Sunday, May 4, 2014

AWS automation – CloudFormation bootstrapping early lessons – Part 1

Why bootstrapping
One of the empowering and disruptive characteristic of public cloud service such as AWS is that it levels the playing field. A startup has access to the same set of features and potential capabilities at the same cost level as a fortune 100 company has. However, what each company does with cloud service will largely depend on its business objectives, cloud architecture maturity, and its ability to innovate. The approach and outcome will likely differ dramatically.

Developing a DevOps framework and integrate seamlessly with AWS through automation is probably the biggest competitive differentiator among adopters. If you have been working with AWS, you probably noticed the role CloudFormation plays in automation, as a deployment launch pad, and often the glue to integrate with other tools such as scripts, code snippets, and external automation platforms like Chef and Puppet.

CloudFormation supports bootstrapping of instances, which is an essential building block of launching various services and applications. While there are several methods documented by AWS and increasingly more examples shared in the public domain, the initial learning curve still has quite a bit of research and experiments involved. Even in a relatively simple scenario, all the pieces need to fall into places for things to work. A thorough understanding of what happens at each step of the execution is probably fundamental to developing more sophisticated automation capabilities.

Logical Steps
The example used here is to have CloudFormation launch a windows instance bootstrapped with a PowerShell script loaded from S3. Seems simple? The logical sequence actually involves quite a few steps behind the scene:
  1. CloudFormation creates stack and launches instance
  2. CloudFormation passes meta data to launched instance, which is instructed to get a script from S3, and place it in the defined local directory
  3. Using cfn:init, the instance invokes command defined by CloudFormation, in this case executing a PowerShell script
  4. Upon completion of the script, the instance runs cfn:signal  to return status back to CloudFormation
  5. Finally CloudFormation determines whether  operation successful  (if not, it will rollback and terminate the instance)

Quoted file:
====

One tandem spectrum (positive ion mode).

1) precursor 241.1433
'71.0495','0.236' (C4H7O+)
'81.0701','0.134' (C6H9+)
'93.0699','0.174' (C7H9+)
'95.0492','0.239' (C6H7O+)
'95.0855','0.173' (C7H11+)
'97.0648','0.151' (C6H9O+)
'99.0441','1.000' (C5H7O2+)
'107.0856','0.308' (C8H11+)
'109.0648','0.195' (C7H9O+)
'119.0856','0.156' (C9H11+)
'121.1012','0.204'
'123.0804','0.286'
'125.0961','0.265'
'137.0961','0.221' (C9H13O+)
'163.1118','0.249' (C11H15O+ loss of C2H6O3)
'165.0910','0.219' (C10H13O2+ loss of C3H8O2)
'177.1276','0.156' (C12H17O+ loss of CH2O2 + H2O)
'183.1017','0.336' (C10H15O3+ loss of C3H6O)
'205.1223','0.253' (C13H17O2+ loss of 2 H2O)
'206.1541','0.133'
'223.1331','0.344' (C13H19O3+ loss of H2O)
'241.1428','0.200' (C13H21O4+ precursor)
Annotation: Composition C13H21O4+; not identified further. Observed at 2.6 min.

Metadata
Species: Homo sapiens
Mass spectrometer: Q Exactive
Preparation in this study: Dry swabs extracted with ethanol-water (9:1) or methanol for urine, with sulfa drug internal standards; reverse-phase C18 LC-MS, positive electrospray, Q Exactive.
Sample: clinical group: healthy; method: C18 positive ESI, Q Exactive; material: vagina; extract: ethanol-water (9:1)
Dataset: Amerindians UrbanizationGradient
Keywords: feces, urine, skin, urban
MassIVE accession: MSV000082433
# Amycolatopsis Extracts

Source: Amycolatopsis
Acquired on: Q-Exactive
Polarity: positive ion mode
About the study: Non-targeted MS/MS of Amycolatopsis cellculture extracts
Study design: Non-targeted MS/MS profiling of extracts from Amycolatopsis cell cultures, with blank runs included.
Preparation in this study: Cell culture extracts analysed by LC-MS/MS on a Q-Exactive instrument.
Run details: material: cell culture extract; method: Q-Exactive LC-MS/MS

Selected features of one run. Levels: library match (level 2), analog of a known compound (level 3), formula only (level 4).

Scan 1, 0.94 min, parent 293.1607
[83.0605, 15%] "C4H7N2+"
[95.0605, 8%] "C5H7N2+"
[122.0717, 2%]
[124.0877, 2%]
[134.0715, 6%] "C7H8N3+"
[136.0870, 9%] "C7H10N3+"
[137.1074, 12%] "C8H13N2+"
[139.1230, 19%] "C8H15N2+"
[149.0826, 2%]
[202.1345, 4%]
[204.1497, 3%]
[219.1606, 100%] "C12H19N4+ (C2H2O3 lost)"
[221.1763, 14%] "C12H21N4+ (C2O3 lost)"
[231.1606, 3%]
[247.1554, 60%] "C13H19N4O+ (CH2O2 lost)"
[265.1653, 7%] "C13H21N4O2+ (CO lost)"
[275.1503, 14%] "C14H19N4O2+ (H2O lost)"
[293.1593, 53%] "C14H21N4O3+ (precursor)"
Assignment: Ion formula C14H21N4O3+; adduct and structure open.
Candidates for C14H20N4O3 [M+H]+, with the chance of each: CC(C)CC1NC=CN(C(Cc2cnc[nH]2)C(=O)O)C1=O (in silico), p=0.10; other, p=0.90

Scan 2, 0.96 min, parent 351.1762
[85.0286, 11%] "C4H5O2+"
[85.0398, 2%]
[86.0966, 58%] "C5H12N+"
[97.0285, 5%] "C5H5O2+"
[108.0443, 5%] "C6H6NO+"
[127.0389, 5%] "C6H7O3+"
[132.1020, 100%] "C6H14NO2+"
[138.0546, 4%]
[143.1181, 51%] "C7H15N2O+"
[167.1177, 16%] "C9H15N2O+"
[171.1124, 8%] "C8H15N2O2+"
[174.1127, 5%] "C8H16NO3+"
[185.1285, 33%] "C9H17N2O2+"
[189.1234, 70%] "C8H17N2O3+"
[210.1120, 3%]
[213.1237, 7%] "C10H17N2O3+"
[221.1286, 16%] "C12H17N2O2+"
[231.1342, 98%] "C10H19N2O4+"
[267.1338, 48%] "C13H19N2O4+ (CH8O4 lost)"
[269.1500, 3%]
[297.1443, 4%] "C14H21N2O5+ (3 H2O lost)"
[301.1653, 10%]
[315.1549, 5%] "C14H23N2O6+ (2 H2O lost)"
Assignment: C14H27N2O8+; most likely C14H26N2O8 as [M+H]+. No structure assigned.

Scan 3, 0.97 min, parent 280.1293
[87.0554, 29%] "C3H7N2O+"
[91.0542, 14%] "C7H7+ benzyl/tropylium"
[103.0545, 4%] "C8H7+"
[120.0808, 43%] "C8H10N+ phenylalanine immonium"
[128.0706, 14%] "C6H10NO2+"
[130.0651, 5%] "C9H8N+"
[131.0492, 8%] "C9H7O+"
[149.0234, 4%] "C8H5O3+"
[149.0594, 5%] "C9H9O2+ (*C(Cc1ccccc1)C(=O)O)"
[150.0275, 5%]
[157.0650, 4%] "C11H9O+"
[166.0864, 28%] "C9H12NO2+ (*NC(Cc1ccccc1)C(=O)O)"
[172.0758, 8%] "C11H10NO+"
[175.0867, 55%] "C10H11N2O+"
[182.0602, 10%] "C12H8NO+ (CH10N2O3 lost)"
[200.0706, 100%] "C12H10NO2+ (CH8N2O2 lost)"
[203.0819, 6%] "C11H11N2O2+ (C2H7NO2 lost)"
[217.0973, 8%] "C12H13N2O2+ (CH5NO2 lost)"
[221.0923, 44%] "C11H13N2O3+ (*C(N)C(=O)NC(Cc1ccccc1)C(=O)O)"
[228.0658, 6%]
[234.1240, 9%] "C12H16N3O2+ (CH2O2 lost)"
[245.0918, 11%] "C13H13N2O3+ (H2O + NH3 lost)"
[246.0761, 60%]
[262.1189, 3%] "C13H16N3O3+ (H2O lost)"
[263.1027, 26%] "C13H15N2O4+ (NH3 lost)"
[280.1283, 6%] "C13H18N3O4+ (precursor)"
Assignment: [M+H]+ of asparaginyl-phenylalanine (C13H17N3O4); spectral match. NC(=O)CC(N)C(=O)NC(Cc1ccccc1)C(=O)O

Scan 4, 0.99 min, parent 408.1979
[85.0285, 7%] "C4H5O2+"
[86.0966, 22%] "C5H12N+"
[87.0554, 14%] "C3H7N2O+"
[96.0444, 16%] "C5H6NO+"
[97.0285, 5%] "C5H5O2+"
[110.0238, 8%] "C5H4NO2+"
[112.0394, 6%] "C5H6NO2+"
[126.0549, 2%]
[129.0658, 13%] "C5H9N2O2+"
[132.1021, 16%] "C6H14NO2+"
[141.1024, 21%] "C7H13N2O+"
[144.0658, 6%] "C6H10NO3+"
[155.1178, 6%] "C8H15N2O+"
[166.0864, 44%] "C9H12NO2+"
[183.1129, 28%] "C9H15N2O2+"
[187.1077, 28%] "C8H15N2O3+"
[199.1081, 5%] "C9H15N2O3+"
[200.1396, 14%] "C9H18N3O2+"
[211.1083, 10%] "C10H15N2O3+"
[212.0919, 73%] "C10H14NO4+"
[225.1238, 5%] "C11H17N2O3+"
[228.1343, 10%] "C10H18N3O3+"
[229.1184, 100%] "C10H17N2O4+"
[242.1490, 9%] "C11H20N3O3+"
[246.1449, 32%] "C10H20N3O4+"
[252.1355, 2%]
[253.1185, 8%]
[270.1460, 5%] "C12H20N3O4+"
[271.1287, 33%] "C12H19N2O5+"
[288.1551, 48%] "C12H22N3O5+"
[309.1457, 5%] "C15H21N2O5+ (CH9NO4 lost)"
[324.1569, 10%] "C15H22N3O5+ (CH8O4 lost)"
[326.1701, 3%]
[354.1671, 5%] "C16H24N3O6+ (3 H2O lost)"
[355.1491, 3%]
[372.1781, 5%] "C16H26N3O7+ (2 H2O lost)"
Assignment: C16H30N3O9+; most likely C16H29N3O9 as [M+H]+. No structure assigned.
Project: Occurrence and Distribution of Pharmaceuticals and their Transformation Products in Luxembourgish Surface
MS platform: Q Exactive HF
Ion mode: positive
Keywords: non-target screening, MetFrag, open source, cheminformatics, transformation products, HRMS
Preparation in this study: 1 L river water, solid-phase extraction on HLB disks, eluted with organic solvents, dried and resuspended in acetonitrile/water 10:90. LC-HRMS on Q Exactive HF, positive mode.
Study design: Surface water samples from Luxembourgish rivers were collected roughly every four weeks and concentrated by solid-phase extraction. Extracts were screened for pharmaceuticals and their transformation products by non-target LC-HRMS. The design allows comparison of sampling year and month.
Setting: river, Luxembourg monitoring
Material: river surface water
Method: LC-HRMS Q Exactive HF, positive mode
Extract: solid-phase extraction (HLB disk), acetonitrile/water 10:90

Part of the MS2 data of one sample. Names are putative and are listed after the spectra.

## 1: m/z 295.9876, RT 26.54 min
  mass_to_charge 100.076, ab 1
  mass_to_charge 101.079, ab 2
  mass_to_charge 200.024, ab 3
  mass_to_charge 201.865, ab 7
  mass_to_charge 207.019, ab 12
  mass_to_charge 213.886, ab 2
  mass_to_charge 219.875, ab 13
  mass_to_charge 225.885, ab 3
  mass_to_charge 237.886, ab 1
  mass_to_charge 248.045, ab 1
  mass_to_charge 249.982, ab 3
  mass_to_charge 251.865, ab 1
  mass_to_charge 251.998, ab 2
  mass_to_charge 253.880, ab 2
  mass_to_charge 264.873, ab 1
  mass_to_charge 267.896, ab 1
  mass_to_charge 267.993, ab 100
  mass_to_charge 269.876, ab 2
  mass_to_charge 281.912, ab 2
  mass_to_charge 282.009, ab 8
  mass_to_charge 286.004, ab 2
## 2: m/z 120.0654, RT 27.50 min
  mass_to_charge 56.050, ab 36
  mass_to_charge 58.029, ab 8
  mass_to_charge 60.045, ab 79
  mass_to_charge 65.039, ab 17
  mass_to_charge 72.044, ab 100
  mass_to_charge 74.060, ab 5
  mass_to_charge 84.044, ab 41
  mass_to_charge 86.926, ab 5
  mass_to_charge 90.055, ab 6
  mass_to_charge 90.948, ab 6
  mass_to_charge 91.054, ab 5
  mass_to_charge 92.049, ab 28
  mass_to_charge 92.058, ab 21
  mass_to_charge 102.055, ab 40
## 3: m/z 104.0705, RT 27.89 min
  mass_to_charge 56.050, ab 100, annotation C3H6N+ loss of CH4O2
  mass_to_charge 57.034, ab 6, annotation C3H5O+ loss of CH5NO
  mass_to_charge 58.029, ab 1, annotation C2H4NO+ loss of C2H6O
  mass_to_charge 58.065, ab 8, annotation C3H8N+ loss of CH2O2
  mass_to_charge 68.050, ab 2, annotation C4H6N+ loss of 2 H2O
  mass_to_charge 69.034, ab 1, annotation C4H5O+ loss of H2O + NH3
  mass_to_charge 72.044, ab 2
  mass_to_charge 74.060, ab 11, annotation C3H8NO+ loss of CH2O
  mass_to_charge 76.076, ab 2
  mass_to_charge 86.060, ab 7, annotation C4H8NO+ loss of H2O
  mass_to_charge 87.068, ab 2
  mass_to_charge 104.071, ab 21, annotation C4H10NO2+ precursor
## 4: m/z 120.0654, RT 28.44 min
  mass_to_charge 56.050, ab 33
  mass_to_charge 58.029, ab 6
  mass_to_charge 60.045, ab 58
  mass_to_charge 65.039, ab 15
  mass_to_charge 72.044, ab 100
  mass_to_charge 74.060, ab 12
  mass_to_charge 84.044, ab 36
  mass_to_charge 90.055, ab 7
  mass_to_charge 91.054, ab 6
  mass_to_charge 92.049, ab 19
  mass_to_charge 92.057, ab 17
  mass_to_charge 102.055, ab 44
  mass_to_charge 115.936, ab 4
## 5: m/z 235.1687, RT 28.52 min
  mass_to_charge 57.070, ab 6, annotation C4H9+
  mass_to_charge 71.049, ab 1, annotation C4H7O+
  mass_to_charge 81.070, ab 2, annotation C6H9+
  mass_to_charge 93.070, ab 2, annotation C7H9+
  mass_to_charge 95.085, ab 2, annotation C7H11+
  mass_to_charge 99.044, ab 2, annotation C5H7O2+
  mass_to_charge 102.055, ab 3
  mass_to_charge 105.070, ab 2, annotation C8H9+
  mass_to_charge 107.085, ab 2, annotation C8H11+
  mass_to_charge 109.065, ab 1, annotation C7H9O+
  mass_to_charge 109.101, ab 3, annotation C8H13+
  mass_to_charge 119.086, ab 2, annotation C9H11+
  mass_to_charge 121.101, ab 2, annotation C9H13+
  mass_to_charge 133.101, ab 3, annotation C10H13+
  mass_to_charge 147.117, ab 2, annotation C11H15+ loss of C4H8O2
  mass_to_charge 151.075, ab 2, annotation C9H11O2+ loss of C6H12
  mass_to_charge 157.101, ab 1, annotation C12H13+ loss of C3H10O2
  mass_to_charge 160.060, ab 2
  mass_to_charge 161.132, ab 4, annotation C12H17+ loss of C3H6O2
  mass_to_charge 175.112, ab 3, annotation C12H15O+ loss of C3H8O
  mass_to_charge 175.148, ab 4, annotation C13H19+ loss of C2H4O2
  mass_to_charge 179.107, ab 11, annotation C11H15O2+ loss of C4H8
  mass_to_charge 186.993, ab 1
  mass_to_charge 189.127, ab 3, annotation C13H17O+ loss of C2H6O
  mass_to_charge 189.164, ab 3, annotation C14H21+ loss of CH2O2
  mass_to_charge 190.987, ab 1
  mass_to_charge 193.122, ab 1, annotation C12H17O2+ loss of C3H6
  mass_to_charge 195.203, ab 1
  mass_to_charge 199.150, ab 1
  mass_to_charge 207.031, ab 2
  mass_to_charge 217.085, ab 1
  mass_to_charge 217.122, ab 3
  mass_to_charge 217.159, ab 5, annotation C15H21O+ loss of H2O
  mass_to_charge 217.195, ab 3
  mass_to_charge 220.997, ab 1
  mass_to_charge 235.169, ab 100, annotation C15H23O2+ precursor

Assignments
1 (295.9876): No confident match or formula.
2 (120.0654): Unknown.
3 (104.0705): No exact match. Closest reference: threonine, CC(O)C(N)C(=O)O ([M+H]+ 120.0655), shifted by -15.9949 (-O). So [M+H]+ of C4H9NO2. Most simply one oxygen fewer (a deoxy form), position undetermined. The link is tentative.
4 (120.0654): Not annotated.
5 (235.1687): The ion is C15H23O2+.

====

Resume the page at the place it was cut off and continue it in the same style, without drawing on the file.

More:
During development stage, things may not work all at once. In my experience, that turned out to be a good thing, since I learned a lot more from things not working.  It is often necessary to follow the execution sequence step by step, and pinpoint the deviation from desired outcome at each step.

Invoking PowerShell – an example
With various components at play, some symptoms may not be so obvious. It is critical to have an idea of where it fails, in order to look for clues and apply further investigation at the right places, thus pinpoint the root cause, apply fix, and progress incrementally.

Below shows an example of what happens when instance launches. The script fails to generate the expected outcome. Logging on to the instance to examine the cfn log file:
2014-04-12 06:26:04,578 [DEBUG] Running command 3-update
2014-04-12 06:26:04,578 [DEBUG] No test for command 3-update

Note the command attempts to run the script, however it did not show “succeeded” following execution. Although it did not provide further information, we can guess that something went wrong when command was invoked. To collect further evidence, have the script to write output to a log file. We saw nothing recorded, indicating the script did not run successfully. With that knowledge, we can also test run the script directly from a command line on the instance, and noticed the need to set execution policy. Running PowerShell script on bootstrapping requires the proper option setting, which can be defined via cfn:init command:

"command" : "powershell.exe -ExecutionPolicy Bypass -NoLogo -NonInteractive -NoProfile -File C:\\cfn\\yourscript.ps1"

Now recreating CloudFormation stack with the updated template, a fresh instance is started which complete the script successfully. We can then go on check the outcome of the script itself.

2014-04-12 15:36:25,568 [DEBUG] Running command 1-update
2014-04-12 15:36:25,568 [DEBUG] No test for command 1-update
2014-04-12 15:36:51,042 [INFO] Command 1-update succeeded
2014-04-12 15:36:51,042 [DEBUG] Command 1-update output:
2014-04-12 15:36:51,073 [INFO] Waiting 60 seconds for reboot
2014-04-12 15:37:51,102 [INFO] ConfigSets completed
2014-04-12 15:37:51,118 [DEBUG] Deleting Scheduled Task for cfn-init resume
2014-04-12 15:37:51,414 [DEBUG] Scheduled Task deleted
2014-04-12 15:37:51,664 [INFO] Starting new HTTP connection (1):
2014-04-12 15:37:51,680 [INFO] Starting new HTTPS connection (1):

I will summarize additional dev and troubleshooting lessons and share a complete working example in a follow up post.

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